Even if you are a feedback guru, executing your feedback in the wrong setting can make the effectiveness of it flawed in a split second. And you can damage your own reputation as perceived by other employees. So, ensure that the feedback is given in a safe environment where people that have nothing to do with it are excluded from the session. While it might be okay to share positive feedback with a bigger group, improvement feedback should always be given in private. Usually 1-on-1s and performance review sessions are an adequate context, as long as the performance review is not the only time you provide feedback (point 1 above).


Feedback isn’t just uncomfortable for the receiver; it can be uncomfortable for the giver as well. By moving the location to a more informal area, you can help to alleviate some of the underlying pressure.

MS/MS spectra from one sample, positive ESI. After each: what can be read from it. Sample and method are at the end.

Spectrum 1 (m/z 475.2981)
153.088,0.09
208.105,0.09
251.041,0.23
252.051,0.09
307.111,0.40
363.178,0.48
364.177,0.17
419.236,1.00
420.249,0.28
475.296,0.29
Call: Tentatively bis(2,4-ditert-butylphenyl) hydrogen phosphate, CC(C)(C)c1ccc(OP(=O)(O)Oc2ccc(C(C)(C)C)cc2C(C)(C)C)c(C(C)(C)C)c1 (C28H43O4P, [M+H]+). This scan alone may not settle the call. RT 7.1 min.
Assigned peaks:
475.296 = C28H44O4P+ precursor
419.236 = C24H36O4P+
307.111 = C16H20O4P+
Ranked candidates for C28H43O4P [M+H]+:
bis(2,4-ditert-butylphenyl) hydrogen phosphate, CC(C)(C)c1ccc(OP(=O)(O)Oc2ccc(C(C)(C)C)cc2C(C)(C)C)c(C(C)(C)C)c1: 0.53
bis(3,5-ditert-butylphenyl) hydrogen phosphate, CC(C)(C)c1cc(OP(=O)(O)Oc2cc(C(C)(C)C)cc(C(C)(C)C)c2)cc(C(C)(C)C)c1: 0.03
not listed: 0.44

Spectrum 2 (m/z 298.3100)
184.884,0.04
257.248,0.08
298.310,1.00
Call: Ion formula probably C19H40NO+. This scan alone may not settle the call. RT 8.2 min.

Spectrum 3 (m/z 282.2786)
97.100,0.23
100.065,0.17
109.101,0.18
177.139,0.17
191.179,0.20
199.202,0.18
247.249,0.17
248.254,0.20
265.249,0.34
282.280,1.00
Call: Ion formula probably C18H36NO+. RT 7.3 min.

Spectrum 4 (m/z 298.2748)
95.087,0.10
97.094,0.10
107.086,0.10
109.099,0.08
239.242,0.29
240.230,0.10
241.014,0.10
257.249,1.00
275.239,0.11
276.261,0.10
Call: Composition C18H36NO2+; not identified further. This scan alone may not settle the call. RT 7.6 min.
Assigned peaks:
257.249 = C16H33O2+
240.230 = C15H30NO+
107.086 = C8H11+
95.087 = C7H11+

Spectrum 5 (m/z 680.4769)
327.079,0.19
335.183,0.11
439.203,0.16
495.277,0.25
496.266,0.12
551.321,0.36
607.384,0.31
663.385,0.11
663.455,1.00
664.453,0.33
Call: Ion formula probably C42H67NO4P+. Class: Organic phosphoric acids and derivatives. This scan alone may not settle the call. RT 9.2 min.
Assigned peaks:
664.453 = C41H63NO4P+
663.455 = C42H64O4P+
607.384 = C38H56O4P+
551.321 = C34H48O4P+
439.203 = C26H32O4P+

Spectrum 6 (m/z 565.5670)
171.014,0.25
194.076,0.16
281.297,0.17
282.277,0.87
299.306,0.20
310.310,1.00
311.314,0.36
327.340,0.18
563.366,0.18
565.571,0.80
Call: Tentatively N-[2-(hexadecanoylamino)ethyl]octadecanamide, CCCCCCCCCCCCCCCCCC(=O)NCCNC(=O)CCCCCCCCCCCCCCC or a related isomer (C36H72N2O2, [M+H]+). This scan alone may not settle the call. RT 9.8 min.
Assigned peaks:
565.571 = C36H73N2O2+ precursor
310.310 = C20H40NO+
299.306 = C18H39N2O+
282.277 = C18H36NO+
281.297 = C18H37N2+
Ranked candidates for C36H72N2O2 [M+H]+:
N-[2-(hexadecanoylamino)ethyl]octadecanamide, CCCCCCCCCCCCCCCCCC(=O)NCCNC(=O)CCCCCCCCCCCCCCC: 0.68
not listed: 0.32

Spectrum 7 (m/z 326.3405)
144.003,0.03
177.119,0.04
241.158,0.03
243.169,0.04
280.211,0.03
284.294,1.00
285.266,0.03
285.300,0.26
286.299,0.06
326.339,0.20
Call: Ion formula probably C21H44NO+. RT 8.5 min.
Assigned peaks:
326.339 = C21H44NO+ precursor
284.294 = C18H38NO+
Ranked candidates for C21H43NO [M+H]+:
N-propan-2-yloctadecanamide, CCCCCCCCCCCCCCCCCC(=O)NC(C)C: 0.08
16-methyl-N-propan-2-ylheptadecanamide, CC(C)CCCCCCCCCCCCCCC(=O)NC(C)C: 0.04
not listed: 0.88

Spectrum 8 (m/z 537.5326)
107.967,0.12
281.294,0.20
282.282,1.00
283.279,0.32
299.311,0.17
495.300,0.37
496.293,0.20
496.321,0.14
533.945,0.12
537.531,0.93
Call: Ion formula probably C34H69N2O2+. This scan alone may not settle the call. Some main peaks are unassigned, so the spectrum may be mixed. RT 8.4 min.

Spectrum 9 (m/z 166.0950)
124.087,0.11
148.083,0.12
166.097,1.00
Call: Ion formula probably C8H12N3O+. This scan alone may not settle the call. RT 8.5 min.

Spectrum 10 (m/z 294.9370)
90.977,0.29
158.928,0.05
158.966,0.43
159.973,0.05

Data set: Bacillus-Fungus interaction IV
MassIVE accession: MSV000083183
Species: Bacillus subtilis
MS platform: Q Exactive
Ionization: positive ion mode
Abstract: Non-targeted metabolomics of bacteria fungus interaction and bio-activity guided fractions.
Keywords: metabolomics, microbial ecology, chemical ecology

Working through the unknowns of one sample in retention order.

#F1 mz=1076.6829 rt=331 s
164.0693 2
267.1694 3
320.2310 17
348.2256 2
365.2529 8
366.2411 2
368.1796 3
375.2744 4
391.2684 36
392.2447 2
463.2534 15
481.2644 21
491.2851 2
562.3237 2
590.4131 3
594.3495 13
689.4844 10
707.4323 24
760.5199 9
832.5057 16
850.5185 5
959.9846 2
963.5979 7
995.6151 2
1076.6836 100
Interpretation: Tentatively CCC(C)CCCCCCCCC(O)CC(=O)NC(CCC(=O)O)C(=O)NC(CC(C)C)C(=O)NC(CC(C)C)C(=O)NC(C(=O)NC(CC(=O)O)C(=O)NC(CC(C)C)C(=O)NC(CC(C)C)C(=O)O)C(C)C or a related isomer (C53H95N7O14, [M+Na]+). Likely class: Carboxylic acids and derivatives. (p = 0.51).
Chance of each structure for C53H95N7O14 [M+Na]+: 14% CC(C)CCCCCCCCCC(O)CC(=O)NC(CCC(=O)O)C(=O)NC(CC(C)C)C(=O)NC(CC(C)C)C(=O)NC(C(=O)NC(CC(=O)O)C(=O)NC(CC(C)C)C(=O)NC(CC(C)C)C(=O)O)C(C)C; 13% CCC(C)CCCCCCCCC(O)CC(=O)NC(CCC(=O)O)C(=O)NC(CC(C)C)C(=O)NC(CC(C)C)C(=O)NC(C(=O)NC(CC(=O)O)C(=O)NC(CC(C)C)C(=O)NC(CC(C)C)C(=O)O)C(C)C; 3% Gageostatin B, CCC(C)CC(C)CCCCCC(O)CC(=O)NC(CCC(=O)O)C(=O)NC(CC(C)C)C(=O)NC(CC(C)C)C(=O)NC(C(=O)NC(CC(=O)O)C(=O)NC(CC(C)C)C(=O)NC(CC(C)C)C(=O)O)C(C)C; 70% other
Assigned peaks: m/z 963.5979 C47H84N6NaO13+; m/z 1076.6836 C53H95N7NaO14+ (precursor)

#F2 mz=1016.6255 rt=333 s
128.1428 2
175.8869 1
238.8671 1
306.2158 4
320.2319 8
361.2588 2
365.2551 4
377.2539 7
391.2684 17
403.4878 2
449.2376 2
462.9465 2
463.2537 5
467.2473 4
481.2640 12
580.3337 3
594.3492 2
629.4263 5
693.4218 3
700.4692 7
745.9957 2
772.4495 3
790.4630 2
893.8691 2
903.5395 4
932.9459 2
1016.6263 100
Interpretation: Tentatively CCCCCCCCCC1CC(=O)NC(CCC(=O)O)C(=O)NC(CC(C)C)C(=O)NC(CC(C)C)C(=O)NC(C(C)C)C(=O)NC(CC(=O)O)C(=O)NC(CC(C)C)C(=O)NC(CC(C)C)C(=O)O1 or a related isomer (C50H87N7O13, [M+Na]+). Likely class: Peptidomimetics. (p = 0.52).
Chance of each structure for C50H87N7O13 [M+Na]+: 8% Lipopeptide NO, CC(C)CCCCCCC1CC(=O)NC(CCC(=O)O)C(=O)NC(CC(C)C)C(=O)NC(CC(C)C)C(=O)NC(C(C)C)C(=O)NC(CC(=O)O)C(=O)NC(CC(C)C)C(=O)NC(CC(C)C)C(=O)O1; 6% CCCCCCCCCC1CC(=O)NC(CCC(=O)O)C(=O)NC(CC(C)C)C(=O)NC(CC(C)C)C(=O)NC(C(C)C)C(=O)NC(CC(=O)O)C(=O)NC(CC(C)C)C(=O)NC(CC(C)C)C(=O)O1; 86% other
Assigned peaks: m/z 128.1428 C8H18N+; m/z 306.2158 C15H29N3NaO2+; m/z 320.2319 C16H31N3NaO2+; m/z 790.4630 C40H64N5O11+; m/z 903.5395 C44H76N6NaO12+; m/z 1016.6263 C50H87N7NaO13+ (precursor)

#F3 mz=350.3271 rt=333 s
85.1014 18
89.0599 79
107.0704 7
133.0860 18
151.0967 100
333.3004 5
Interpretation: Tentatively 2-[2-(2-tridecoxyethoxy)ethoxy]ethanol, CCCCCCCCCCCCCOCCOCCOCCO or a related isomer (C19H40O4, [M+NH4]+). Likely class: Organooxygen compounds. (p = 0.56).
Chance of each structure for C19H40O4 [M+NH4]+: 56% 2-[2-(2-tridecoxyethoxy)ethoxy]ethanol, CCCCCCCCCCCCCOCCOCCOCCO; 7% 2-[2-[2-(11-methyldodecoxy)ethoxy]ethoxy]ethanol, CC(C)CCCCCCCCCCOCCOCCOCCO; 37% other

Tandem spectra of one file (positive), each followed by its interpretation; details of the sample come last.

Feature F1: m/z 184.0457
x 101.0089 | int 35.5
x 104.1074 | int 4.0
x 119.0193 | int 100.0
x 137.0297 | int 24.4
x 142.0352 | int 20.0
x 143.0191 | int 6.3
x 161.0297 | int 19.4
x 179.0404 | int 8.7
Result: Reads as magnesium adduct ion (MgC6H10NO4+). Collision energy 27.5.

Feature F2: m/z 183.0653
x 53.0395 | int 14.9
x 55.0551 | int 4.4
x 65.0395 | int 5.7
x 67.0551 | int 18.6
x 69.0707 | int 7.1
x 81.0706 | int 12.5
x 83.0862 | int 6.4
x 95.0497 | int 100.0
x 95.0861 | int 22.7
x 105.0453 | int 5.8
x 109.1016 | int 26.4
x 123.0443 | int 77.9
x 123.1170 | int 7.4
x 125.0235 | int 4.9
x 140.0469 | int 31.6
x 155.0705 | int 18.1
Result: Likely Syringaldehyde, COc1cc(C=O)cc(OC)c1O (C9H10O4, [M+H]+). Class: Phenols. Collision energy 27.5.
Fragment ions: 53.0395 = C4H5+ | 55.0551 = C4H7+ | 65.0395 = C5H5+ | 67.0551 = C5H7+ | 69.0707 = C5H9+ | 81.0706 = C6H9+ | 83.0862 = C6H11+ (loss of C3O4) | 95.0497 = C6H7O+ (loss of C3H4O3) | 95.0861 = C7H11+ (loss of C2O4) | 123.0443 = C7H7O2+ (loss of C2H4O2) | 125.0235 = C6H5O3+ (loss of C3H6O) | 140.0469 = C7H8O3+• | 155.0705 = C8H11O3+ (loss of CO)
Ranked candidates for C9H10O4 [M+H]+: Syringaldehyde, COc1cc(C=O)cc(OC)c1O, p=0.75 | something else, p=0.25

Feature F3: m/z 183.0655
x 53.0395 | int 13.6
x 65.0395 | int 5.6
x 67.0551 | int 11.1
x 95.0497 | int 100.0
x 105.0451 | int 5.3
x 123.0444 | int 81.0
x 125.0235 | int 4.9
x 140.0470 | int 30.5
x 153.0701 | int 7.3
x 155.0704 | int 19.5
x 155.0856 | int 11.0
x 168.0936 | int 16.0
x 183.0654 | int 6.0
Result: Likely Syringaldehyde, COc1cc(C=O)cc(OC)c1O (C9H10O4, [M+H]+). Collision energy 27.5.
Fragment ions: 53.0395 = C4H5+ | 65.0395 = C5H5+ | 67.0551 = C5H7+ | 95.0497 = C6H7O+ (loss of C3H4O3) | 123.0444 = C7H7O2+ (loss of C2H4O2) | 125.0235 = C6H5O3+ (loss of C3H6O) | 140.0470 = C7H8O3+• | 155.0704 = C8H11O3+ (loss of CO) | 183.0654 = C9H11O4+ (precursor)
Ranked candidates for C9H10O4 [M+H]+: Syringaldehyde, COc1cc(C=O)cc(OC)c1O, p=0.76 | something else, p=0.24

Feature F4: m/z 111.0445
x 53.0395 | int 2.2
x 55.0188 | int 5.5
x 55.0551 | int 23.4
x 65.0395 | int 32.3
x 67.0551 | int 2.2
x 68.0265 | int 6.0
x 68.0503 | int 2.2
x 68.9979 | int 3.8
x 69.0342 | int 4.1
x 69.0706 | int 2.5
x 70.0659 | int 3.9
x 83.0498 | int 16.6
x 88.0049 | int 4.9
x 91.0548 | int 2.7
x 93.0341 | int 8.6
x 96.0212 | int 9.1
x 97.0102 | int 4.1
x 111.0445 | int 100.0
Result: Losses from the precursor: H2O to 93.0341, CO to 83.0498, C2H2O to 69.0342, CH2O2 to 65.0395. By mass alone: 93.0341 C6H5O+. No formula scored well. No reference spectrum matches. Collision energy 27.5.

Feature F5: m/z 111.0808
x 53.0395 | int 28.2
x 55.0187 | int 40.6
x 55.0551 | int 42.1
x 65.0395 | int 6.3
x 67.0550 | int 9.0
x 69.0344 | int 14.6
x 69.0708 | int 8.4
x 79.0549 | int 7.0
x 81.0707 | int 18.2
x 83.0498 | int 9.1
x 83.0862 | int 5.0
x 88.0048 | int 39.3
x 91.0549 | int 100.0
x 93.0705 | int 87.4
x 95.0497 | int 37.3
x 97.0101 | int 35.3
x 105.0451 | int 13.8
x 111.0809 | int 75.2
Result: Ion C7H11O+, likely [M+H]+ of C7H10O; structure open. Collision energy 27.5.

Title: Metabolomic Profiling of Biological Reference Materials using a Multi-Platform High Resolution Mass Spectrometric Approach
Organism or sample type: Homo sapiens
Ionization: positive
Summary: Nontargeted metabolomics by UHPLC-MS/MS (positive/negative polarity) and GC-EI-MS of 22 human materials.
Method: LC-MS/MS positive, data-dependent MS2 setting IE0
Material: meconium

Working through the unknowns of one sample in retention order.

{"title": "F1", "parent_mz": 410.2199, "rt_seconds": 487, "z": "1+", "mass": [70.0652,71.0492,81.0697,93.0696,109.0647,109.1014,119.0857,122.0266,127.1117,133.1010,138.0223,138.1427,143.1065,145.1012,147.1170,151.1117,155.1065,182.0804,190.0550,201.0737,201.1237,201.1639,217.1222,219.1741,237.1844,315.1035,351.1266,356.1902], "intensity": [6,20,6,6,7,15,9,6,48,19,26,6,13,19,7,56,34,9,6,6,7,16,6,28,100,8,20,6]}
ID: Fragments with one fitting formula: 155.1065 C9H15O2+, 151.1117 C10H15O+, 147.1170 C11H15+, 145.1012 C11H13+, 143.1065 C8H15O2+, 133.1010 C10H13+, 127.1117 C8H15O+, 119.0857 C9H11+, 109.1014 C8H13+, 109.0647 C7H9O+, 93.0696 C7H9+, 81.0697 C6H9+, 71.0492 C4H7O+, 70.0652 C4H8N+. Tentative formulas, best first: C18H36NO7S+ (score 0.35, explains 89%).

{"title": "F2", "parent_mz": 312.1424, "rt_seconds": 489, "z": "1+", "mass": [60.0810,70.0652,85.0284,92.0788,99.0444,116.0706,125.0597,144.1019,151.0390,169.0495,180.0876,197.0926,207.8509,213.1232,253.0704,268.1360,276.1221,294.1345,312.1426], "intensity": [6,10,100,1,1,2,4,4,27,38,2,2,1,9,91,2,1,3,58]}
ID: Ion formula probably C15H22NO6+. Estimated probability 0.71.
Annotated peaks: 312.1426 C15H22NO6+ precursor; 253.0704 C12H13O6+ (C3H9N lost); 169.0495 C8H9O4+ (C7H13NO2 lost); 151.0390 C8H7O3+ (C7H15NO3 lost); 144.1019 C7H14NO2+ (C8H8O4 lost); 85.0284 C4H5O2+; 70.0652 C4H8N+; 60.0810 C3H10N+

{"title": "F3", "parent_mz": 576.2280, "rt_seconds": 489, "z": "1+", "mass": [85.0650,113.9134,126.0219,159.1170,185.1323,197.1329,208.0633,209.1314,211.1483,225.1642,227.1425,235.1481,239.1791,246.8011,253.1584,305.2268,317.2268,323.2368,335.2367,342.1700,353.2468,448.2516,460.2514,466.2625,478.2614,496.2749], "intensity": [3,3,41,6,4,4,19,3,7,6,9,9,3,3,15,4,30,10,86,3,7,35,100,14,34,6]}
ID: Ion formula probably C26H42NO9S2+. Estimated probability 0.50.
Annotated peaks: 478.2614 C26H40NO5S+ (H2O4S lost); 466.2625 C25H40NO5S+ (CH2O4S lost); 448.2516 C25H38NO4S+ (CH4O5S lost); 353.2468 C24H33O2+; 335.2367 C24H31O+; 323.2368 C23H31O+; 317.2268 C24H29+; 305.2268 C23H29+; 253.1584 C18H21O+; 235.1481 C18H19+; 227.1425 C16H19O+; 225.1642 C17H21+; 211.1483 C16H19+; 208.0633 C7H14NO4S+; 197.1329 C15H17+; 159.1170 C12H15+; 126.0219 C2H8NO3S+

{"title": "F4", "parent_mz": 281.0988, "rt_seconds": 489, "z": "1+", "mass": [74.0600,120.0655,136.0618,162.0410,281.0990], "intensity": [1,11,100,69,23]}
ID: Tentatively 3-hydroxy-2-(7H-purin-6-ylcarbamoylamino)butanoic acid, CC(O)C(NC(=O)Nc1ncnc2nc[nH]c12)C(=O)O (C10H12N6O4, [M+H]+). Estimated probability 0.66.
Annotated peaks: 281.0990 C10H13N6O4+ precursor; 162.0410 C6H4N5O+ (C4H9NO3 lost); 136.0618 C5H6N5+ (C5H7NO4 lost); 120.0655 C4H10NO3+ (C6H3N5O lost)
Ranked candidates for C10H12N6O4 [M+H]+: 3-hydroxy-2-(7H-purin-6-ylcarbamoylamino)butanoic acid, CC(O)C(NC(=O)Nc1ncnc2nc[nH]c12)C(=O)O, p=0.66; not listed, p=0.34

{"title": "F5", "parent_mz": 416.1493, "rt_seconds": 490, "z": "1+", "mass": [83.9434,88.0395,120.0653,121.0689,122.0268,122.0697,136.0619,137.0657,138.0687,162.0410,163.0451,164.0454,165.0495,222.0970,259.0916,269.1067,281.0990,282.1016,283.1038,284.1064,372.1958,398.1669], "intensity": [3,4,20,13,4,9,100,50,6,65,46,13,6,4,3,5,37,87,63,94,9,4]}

Also, the means of giving feedback play an important role. Nowadays, with so many remote workers, there is no reason that the actual feedback session cannot be carried out as personal conversation, even if using technology. The use of video is far stronger than providing feedback over the phone. This will help prevent misunderstandings, foster clarification and allows the observation of behaviours, so you can respond appropriately. Using e-mails or the like to invite somebody to a feedback session might be a good idea to clarify the purpose of the session.


3. Be Caring and Open-Minded


Delivering feedback that exposes a wide gap in self-knowledge demands an extra measure of sensitivity. Like ripping off a scab, the sting of discovering such a profound gap often elicits strong emotions that can easily be confused as defensiveness. If you’re someone who bears the brunt of your colleague’s difficult behaviour, be sure you can set those frustrations aside in favour of the empathy you’ll need for this conversation.


Before you even approach your colleague, be prepared to give them the space they’ll need to feel shocked upon receiving your feedback. With some feedback, people work through the grief cycle, moving shock to action at a vastly different pace.


4. Be honest and straightforward